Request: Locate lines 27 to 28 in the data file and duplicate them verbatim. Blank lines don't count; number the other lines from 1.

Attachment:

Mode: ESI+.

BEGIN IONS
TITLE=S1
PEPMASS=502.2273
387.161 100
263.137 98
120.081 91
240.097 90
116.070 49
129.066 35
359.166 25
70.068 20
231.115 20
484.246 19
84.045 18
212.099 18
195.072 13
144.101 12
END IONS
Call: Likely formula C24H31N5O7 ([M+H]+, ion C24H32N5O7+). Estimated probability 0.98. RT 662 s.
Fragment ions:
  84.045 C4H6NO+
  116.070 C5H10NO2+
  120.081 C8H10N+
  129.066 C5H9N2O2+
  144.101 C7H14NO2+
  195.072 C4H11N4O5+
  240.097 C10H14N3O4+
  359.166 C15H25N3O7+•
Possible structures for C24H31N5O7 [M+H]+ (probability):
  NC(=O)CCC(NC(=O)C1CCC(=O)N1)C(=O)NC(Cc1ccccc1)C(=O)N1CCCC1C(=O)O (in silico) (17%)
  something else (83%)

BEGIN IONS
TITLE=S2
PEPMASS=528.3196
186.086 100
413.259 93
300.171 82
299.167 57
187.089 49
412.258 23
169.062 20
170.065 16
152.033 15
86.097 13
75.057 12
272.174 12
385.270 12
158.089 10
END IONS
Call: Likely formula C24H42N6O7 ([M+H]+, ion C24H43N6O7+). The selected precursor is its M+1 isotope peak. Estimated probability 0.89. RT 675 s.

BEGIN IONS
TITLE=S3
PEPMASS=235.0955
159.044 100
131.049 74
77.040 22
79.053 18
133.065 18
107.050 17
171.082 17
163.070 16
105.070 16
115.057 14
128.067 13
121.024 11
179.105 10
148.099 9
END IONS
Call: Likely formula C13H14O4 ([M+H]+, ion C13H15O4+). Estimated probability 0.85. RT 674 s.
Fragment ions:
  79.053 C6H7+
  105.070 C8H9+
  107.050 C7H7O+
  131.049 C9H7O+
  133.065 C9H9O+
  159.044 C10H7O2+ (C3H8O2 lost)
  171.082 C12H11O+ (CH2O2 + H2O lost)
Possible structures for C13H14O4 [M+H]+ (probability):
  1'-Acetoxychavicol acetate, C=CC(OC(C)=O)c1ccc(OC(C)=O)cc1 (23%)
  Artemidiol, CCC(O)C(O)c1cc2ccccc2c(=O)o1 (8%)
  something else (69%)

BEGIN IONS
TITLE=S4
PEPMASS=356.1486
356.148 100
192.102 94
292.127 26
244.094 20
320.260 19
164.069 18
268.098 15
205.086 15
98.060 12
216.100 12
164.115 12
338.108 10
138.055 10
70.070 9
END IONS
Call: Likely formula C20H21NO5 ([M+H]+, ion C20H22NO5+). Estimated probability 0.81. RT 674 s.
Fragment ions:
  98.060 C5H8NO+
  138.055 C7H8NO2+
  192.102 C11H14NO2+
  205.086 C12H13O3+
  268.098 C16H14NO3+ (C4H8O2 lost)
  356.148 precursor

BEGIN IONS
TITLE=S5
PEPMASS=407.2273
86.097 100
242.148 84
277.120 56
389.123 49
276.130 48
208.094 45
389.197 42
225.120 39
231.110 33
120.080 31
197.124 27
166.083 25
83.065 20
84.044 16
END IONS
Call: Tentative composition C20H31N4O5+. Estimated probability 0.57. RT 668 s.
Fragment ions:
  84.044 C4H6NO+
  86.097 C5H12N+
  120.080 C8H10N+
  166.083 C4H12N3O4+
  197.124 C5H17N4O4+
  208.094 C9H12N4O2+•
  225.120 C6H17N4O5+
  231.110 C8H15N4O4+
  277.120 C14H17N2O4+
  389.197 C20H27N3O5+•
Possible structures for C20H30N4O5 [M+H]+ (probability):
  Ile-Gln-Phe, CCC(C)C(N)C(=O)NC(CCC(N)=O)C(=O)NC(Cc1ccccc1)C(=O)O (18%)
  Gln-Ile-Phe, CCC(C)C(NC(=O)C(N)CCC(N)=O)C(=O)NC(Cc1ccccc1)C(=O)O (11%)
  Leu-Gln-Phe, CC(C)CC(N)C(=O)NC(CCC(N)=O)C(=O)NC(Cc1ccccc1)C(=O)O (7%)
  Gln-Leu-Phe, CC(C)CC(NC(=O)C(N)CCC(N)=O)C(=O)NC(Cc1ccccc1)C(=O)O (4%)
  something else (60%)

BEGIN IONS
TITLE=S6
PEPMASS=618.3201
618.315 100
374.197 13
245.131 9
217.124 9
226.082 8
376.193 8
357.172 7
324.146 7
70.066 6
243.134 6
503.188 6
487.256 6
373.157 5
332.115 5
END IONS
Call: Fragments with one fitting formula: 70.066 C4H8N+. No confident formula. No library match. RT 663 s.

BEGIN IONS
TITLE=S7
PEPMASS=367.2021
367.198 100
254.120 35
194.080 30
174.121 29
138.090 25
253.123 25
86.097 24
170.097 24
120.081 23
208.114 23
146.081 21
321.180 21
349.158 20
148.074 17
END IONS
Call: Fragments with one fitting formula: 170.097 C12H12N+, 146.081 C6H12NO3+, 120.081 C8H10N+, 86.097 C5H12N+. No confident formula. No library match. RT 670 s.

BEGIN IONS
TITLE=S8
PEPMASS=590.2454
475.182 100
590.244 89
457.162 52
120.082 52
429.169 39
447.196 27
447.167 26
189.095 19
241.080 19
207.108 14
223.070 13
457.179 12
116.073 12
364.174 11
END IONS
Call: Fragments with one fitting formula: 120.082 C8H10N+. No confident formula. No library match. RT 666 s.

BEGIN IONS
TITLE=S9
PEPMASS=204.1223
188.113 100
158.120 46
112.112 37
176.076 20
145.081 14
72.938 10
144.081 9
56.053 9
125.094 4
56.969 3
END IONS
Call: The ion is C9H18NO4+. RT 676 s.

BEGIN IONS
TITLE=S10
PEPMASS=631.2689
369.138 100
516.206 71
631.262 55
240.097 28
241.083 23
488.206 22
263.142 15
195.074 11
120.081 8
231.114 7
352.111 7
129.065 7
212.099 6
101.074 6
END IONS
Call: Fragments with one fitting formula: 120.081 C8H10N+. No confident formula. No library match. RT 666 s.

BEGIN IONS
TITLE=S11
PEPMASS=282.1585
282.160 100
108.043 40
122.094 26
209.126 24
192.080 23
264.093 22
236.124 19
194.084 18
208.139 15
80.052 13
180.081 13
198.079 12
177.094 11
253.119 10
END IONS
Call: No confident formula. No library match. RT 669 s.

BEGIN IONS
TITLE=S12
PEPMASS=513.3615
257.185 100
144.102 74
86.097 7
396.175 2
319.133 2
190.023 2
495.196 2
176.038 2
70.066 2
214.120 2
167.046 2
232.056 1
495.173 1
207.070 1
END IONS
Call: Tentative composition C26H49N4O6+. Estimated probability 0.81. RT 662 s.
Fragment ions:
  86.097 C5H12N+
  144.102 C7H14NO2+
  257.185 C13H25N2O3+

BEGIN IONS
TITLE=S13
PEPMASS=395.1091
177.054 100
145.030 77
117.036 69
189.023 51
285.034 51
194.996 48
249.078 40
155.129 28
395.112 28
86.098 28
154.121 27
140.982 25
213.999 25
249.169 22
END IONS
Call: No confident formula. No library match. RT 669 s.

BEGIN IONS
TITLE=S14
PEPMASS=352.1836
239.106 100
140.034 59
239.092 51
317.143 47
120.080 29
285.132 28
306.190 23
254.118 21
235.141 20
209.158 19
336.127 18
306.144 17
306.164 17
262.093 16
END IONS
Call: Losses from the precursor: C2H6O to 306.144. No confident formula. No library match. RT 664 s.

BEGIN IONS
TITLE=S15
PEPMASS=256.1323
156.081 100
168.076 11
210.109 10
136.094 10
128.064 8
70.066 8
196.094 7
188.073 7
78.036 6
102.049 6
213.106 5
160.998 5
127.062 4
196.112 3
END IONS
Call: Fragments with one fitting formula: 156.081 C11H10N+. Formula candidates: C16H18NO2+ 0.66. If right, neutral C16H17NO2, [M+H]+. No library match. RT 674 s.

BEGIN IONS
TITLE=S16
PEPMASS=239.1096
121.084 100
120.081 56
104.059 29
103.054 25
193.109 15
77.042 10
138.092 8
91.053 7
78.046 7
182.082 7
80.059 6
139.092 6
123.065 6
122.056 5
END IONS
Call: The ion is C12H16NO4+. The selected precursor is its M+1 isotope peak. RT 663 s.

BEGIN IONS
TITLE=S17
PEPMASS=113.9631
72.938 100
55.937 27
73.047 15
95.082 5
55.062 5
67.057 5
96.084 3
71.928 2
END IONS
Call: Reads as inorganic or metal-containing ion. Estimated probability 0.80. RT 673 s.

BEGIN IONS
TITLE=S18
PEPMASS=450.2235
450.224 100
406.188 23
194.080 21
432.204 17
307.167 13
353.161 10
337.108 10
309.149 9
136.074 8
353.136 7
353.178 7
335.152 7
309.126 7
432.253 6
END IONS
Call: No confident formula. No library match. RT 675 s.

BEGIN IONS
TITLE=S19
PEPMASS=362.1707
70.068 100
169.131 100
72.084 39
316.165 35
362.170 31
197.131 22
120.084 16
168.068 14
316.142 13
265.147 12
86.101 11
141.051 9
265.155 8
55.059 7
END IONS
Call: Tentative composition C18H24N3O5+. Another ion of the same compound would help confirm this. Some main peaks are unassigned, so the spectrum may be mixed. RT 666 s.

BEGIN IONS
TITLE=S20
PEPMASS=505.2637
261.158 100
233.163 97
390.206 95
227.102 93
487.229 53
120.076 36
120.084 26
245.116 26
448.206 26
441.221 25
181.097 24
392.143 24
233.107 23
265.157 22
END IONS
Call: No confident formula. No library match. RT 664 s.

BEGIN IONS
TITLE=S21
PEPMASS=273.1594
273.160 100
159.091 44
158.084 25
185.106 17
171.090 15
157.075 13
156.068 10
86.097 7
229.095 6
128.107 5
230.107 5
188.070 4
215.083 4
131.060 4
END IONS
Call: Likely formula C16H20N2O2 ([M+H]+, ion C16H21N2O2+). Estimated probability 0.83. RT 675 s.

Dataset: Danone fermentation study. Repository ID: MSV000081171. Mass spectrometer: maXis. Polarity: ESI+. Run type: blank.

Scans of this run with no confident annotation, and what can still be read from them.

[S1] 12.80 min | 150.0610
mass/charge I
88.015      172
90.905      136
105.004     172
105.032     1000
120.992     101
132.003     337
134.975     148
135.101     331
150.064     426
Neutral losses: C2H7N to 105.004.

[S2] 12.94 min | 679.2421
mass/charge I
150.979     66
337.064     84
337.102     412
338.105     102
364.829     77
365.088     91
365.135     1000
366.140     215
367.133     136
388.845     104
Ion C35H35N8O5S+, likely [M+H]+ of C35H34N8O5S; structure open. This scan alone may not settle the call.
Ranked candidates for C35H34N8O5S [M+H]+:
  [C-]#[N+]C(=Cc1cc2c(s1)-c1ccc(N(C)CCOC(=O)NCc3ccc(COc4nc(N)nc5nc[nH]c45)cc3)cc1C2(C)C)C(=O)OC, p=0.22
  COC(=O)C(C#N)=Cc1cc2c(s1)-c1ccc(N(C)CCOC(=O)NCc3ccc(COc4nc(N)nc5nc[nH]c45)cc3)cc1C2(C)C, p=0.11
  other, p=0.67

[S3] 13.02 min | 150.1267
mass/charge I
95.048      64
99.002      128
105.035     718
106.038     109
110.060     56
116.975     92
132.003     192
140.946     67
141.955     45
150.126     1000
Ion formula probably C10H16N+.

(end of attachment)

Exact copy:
  195.072 C4H11N4O5+
  240.097 C10H14N3O4+